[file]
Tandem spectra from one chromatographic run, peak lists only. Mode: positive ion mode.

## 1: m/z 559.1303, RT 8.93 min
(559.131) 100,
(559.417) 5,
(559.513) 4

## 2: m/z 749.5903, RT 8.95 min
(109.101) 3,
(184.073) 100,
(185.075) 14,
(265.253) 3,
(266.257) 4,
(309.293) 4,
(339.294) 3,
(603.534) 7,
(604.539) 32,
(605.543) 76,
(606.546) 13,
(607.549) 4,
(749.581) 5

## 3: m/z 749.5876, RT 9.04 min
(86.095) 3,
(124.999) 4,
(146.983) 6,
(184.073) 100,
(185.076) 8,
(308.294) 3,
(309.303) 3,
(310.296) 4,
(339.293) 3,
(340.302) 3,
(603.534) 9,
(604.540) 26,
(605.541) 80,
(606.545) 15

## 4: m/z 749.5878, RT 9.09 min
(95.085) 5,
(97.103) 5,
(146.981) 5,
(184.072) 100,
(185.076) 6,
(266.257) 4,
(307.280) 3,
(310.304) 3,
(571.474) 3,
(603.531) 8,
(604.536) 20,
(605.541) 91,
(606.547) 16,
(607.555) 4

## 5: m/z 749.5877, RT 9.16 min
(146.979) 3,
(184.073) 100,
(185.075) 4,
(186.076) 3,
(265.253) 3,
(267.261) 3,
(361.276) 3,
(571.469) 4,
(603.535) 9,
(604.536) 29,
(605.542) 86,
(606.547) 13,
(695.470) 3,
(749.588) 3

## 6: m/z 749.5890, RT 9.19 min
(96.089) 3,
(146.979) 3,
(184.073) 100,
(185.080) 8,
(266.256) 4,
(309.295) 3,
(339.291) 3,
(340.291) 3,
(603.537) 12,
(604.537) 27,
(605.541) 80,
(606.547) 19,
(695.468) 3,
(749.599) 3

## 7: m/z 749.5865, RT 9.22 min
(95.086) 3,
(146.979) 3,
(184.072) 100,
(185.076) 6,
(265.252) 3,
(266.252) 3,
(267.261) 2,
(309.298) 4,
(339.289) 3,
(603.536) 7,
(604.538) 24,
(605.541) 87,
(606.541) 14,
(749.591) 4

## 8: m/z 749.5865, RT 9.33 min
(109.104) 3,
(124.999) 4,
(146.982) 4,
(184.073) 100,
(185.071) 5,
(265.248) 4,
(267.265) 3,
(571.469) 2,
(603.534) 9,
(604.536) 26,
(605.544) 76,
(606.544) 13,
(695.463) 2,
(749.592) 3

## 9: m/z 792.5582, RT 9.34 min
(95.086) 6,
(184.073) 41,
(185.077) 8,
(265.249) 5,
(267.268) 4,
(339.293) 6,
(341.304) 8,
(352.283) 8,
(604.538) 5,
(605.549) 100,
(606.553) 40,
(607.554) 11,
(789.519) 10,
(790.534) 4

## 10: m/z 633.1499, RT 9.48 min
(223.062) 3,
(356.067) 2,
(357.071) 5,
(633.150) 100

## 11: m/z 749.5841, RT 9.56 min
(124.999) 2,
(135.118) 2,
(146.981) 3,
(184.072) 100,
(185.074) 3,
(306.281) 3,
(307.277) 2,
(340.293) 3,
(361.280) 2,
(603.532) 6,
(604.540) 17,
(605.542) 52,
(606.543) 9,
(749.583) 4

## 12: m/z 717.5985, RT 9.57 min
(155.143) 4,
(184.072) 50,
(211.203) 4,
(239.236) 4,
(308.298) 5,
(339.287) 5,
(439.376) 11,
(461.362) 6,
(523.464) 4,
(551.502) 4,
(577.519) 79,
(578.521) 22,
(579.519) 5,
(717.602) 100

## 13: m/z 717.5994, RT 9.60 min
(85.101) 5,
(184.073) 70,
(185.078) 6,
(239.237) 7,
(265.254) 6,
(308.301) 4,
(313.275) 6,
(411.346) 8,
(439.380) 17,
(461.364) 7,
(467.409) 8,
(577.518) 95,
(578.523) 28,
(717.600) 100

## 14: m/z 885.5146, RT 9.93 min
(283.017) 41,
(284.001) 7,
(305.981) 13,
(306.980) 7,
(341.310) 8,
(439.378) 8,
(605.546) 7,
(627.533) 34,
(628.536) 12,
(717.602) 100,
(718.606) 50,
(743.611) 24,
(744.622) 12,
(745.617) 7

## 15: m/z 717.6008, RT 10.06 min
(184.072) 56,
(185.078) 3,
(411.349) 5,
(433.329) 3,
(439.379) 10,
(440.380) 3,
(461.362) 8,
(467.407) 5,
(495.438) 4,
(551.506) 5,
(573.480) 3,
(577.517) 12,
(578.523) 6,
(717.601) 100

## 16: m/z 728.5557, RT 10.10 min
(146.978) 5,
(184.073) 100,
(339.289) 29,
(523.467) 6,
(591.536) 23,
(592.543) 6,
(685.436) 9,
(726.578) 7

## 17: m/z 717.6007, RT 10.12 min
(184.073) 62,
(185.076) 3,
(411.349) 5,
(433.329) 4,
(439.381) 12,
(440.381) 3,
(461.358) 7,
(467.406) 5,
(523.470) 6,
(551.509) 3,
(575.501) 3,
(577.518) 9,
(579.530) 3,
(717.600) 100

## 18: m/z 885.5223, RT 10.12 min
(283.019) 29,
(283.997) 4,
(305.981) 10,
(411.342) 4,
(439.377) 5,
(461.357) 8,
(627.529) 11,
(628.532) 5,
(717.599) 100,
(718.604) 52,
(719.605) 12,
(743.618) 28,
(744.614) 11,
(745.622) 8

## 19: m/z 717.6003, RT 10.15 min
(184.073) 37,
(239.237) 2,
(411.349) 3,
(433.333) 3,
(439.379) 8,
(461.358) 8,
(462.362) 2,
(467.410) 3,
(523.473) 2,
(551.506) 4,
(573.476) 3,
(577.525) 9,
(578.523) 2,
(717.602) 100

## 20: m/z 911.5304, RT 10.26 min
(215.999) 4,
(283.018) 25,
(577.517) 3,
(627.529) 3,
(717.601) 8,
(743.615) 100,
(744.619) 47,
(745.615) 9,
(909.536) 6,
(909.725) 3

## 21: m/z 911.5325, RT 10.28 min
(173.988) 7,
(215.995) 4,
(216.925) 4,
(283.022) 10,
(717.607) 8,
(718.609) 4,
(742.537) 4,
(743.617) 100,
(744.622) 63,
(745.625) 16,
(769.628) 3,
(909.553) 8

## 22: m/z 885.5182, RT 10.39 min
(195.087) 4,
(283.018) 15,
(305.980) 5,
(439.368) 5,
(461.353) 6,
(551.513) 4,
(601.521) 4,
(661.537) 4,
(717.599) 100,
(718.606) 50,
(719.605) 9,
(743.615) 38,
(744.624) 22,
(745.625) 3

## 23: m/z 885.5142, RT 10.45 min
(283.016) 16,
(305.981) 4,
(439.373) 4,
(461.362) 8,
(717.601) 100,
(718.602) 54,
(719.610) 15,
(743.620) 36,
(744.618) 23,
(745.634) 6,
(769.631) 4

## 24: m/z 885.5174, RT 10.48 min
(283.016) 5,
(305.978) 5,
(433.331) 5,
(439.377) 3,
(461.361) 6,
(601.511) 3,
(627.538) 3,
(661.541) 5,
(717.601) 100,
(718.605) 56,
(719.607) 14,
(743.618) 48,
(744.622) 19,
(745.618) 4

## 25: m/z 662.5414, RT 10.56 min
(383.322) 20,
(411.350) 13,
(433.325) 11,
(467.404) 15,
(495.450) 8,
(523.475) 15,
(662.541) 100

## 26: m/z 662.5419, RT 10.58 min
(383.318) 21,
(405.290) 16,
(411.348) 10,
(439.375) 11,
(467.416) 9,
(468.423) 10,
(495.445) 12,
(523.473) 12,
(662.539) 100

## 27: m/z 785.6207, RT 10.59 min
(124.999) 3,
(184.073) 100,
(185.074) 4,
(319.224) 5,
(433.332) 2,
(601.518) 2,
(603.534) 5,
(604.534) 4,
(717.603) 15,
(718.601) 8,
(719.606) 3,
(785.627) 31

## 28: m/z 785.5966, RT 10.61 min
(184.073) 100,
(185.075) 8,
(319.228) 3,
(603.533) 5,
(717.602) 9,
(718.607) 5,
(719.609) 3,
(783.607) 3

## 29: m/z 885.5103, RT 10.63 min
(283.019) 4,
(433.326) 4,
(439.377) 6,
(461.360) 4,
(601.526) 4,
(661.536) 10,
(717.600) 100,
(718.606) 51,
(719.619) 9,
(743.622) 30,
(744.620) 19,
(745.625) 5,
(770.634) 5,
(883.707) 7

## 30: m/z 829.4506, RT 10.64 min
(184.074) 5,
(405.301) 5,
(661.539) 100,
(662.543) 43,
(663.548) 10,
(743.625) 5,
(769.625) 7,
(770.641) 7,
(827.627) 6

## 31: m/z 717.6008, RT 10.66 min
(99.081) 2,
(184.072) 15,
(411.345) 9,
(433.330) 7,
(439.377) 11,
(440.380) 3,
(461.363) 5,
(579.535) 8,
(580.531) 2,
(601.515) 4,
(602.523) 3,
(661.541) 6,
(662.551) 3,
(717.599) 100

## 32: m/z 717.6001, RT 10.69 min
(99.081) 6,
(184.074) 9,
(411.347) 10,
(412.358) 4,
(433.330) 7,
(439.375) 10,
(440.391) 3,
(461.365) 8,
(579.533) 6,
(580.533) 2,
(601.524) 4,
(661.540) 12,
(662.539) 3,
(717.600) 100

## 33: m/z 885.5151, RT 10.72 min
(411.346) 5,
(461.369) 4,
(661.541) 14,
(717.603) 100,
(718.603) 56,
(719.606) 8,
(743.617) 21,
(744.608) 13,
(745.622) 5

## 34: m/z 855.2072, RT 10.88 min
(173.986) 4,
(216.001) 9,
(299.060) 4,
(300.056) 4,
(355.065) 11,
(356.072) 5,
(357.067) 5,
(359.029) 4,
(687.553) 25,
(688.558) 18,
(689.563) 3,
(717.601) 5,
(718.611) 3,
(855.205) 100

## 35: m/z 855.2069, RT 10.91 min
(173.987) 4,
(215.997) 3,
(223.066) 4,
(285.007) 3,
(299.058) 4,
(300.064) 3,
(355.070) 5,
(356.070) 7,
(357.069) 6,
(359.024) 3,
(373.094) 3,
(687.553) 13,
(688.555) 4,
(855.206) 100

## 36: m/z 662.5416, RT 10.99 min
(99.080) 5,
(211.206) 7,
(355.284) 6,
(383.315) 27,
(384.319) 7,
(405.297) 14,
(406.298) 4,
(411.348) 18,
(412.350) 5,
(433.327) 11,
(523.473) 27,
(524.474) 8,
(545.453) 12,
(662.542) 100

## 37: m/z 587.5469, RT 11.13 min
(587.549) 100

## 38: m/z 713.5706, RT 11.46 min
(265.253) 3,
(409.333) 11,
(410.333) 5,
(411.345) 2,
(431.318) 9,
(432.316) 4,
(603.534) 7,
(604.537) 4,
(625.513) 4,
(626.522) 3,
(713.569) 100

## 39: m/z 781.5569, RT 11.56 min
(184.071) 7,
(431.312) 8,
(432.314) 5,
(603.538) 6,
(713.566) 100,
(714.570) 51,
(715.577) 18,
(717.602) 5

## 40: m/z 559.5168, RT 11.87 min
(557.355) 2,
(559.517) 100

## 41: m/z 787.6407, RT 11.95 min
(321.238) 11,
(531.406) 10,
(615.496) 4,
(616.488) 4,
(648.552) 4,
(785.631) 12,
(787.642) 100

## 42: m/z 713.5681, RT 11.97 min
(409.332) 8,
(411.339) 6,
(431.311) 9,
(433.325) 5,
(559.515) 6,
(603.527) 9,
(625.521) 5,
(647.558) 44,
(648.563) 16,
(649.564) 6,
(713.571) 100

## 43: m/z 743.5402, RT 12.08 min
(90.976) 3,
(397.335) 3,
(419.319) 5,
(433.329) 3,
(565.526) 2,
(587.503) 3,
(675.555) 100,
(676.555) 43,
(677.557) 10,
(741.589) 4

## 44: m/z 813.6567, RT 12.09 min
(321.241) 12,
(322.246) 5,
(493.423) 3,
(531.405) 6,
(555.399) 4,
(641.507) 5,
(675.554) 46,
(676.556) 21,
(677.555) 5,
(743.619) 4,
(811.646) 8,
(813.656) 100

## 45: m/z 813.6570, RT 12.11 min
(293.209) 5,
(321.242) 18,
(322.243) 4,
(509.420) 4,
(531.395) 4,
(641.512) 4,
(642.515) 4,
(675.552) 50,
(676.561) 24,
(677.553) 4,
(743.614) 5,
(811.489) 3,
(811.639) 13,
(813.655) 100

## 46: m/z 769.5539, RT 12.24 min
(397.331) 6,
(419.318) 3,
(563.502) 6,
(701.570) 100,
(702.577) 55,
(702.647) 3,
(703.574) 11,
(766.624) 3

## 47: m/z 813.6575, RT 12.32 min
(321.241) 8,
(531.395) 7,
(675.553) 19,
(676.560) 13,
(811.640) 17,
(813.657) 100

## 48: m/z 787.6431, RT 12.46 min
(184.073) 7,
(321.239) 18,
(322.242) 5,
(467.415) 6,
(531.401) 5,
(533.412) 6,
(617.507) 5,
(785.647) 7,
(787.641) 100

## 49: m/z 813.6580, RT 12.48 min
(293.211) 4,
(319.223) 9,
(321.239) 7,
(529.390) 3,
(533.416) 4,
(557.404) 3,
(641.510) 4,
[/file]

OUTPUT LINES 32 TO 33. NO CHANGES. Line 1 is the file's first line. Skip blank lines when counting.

(604.540) 26,
(605.541) 80,